We revisit multipass pairing heaps and path-balanced binary search trees (BSTs), two classical algorithms for data structure maintenance. The pairing heap is a simple and efficient "self-adjusting" heap, introduced in 1986 by Fredman, Sedgewick, Sleator, and Tarjan. In the multipass variant (one of the original pairing heap variants described by Fredman et al.) the minimum item is extracted via repeated pairing rounds in which neighboring siblings are linked.

Path-balanced BSTs, proposed by Sleator (cf. Subramanian, 1996), are a natural alternative to Splay trees (Sleator and Tarjan, 1983). In a path-balanced BST, whenever an item is accessed, the search path leading to that item is re-arranged into a balanced tree.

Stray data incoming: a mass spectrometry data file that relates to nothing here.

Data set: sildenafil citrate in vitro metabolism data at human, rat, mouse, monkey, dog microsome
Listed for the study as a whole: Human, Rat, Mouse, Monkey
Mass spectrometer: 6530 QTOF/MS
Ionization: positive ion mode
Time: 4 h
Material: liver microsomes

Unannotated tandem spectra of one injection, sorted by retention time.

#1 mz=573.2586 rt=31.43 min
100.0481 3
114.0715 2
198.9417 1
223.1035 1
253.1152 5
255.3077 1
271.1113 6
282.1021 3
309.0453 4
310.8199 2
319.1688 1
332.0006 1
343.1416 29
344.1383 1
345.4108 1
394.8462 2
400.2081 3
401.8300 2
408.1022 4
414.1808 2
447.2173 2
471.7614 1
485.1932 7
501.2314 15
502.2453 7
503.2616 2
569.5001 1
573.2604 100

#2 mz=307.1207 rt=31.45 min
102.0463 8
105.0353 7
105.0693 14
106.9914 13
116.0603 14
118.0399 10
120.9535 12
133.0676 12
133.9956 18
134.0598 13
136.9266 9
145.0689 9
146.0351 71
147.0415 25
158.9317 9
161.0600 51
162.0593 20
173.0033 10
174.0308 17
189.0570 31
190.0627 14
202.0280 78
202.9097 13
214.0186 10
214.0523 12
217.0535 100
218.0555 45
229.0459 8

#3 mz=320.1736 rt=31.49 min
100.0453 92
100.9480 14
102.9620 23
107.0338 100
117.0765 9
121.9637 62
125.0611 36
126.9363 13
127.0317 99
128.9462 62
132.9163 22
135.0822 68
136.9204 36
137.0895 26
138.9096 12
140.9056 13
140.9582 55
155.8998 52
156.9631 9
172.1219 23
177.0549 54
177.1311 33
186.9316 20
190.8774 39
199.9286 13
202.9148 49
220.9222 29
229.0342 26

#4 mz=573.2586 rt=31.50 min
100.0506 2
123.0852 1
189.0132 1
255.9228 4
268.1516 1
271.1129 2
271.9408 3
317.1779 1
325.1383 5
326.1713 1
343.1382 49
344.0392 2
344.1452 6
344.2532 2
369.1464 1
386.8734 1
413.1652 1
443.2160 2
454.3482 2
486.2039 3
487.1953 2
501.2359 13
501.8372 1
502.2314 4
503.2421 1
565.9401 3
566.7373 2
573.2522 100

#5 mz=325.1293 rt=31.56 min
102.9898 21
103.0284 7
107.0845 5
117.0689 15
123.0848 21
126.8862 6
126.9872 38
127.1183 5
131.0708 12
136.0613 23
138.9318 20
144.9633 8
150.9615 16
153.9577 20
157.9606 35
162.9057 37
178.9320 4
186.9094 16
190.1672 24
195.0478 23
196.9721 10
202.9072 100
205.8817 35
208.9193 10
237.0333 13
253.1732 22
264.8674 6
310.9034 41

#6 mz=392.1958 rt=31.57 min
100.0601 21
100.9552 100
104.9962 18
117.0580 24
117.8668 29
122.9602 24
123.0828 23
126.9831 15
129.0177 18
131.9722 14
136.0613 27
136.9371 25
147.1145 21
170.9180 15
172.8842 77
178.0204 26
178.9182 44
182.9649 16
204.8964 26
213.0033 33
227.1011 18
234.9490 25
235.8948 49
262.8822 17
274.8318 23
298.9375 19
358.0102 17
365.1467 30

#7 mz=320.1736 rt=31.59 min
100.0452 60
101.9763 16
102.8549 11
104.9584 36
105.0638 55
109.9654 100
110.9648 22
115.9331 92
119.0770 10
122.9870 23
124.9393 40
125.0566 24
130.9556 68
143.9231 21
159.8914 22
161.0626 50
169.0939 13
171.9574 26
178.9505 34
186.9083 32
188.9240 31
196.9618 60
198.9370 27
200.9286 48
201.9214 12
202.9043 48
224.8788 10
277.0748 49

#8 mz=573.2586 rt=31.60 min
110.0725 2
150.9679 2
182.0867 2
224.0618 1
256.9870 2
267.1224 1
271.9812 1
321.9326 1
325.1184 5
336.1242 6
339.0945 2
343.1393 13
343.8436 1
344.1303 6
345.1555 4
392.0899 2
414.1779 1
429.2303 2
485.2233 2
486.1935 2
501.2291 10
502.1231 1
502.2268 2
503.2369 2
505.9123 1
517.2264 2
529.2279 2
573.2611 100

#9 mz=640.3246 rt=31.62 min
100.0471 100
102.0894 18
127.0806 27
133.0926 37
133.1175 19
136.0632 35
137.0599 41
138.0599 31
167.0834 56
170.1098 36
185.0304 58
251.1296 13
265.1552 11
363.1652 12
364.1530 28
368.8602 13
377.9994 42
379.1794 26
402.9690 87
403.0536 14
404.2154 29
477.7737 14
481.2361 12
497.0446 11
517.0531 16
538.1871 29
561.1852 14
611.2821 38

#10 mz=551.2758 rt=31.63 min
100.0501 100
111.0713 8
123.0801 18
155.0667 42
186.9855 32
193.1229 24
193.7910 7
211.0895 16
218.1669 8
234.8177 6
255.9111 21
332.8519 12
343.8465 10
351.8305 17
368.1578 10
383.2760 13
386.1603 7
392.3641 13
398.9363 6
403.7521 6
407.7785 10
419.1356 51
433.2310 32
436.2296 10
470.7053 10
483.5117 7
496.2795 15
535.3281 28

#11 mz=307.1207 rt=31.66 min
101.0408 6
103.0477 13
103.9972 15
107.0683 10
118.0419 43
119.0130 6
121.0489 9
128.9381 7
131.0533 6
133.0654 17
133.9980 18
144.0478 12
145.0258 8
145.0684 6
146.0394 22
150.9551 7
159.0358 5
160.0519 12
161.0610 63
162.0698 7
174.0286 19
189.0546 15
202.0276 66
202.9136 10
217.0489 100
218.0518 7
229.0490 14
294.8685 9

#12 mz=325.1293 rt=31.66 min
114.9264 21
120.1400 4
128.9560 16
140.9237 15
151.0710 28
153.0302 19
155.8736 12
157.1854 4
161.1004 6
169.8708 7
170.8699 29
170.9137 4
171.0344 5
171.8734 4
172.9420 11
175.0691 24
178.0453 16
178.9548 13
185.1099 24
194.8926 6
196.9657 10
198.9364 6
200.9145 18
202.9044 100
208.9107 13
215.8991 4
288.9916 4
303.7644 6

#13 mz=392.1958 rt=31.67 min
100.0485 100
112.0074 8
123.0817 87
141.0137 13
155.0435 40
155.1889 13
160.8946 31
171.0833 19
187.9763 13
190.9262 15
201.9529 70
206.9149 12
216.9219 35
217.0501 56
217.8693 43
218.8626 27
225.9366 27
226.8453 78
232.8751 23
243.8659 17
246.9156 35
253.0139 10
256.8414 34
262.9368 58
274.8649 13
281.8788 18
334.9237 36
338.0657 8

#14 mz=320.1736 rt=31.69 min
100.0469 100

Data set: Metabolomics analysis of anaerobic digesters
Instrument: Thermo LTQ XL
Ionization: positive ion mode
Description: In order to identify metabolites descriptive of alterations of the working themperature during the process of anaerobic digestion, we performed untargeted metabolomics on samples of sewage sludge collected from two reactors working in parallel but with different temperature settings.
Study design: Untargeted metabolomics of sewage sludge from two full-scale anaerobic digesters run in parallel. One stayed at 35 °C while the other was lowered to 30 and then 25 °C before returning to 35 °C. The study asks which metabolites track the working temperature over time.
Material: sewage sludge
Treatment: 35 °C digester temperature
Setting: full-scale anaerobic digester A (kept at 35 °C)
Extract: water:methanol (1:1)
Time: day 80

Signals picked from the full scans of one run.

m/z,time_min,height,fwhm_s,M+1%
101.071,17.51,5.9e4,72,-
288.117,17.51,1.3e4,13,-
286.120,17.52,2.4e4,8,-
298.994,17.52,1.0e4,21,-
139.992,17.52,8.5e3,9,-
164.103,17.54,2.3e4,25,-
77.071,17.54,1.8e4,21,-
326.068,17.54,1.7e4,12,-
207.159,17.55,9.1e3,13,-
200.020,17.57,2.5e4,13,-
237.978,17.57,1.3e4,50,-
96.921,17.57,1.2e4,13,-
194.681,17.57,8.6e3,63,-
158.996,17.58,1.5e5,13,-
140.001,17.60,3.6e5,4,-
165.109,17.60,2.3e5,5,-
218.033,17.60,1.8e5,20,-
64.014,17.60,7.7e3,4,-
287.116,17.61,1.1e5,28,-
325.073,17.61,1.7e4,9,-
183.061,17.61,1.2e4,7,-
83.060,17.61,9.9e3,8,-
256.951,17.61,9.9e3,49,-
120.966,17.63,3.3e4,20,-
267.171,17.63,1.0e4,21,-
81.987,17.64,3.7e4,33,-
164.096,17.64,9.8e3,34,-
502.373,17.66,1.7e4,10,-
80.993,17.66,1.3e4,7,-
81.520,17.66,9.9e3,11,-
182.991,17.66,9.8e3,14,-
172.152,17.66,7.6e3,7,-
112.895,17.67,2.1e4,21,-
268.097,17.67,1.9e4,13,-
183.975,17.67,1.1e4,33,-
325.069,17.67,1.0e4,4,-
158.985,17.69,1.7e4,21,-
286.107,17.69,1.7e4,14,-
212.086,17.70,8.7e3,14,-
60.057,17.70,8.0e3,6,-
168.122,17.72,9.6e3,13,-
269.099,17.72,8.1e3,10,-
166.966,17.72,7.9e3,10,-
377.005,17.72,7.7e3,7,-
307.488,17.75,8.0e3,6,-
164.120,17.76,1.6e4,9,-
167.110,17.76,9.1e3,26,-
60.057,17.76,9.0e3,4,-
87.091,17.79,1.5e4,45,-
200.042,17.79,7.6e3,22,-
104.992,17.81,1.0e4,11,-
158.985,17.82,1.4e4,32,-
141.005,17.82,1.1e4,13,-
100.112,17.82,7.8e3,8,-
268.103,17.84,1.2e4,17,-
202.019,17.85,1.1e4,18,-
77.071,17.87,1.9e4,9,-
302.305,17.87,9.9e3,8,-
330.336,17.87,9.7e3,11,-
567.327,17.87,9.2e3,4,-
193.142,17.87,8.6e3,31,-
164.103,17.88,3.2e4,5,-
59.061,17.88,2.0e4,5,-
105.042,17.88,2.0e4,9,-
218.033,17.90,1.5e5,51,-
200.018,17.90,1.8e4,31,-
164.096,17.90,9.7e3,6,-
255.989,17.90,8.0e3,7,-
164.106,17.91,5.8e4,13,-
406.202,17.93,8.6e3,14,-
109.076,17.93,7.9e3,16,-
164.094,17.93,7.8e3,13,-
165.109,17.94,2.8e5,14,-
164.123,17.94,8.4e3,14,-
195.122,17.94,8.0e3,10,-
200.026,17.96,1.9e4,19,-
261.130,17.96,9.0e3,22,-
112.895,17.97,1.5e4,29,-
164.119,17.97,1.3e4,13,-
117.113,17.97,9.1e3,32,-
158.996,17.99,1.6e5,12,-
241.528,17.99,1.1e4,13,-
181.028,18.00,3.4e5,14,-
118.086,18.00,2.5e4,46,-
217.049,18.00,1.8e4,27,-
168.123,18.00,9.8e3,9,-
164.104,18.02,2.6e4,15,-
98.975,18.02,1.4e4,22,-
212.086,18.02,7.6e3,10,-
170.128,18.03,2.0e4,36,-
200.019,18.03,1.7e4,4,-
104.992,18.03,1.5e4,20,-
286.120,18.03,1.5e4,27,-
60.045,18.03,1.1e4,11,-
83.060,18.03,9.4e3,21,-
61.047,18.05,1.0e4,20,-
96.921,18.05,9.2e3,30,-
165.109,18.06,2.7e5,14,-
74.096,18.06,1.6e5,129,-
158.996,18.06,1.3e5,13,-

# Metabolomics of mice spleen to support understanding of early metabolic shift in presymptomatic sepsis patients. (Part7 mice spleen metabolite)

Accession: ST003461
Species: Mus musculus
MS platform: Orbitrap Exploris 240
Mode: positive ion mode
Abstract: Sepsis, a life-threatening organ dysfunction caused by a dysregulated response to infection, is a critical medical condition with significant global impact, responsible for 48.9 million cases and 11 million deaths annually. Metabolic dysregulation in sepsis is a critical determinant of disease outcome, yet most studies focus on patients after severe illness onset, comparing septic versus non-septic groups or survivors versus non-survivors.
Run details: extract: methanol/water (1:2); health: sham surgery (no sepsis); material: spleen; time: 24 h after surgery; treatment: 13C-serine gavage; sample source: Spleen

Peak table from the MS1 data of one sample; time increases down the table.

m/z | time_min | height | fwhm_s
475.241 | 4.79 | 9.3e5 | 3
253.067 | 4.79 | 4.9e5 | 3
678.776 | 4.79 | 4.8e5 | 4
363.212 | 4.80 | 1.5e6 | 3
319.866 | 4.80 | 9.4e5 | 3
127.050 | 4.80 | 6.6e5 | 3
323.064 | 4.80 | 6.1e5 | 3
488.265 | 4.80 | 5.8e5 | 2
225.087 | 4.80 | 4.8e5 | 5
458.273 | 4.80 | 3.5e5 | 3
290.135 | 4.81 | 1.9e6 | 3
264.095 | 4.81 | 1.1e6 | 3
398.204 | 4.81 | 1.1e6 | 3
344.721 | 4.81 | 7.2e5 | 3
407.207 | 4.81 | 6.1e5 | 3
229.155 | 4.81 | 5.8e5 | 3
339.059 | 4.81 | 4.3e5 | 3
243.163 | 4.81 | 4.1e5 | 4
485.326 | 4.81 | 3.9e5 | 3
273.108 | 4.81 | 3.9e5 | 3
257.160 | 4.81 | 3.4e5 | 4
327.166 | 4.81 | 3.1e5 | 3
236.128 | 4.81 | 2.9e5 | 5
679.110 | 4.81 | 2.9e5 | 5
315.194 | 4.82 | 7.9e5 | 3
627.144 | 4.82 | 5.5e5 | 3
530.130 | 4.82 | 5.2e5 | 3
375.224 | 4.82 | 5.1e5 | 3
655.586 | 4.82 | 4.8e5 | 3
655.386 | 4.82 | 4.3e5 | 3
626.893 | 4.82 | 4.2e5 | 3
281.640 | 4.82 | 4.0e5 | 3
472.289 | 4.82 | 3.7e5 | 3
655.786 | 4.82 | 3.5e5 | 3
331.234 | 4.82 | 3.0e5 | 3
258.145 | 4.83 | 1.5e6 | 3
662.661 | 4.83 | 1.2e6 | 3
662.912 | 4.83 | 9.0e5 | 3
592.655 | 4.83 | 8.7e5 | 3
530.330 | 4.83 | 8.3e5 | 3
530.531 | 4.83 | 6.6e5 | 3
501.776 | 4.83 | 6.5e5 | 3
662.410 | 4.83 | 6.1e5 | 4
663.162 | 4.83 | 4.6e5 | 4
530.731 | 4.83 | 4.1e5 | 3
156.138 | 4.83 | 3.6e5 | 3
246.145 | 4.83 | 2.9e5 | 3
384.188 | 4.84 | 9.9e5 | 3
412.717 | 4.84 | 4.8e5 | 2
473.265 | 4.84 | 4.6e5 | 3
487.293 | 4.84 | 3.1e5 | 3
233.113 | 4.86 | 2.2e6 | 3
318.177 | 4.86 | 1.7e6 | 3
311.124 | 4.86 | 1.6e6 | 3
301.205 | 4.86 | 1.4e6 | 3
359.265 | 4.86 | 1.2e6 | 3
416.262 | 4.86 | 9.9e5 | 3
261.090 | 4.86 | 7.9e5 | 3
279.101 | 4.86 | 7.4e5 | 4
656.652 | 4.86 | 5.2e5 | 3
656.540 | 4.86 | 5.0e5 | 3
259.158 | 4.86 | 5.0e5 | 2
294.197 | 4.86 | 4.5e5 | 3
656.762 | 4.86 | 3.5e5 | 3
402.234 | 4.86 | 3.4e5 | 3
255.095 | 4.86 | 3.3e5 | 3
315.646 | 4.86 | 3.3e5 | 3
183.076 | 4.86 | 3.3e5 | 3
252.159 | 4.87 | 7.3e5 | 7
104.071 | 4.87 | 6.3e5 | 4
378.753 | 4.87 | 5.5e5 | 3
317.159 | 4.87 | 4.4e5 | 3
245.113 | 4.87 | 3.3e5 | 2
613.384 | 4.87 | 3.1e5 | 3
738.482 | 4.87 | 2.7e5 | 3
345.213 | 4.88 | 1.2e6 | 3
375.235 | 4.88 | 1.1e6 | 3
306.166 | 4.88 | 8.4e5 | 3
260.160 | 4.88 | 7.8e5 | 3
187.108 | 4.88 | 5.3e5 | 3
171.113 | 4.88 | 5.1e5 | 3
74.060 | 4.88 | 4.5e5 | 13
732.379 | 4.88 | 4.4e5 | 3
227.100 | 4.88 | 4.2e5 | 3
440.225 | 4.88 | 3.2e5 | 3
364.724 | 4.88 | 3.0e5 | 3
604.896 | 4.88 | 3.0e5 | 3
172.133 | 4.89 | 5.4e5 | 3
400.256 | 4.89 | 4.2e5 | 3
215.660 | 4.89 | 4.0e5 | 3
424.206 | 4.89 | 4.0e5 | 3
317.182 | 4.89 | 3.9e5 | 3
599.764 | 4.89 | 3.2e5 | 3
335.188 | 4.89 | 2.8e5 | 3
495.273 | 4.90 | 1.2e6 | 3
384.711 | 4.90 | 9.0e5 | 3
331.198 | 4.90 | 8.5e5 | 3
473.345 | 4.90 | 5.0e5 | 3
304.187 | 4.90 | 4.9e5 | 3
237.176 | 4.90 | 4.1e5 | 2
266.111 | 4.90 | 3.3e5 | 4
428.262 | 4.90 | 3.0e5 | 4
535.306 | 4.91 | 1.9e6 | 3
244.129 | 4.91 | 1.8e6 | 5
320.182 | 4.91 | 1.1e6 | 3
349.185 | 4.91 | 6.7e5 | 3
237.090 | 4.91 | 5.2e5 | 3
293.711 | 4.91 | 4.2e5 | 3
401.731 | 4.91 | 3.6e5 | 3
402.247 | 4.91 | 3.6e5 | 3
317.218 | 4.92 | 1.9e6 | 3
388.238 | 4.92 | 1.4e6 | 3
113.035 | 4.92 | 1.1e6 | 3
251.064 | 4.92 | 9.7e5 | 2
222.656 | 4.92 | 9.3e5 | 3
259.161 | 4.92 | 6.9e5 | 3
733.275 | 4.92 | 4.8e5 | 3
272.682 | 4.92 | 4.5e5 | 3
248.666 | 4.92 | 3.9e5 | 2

Despite their simplicity, both algorithms turned out to be difficult to analyse. Fredman et al. showed that operations in multipass pairing heaps take amortized O(log n * log log n / log log log n) time. For searching in path-balanced BSTs, Balasubramanian and Raman showed in 1995 the same amortized time bound of O(log n * log log n / log log log n), using a different argument.

In this paper we show an explicit connection between the two algorithms and improve both bounds to O(log n * 2^{log^* n} * log^* n), respectively O(log n * 2^{log^* n} * (log^* n)^2), where log^* denotes the slowly growing iterated logarithm function. These are the first improvements in more than three, resp. two decades, approaching the information-theoretic lower bound of Omega(log n).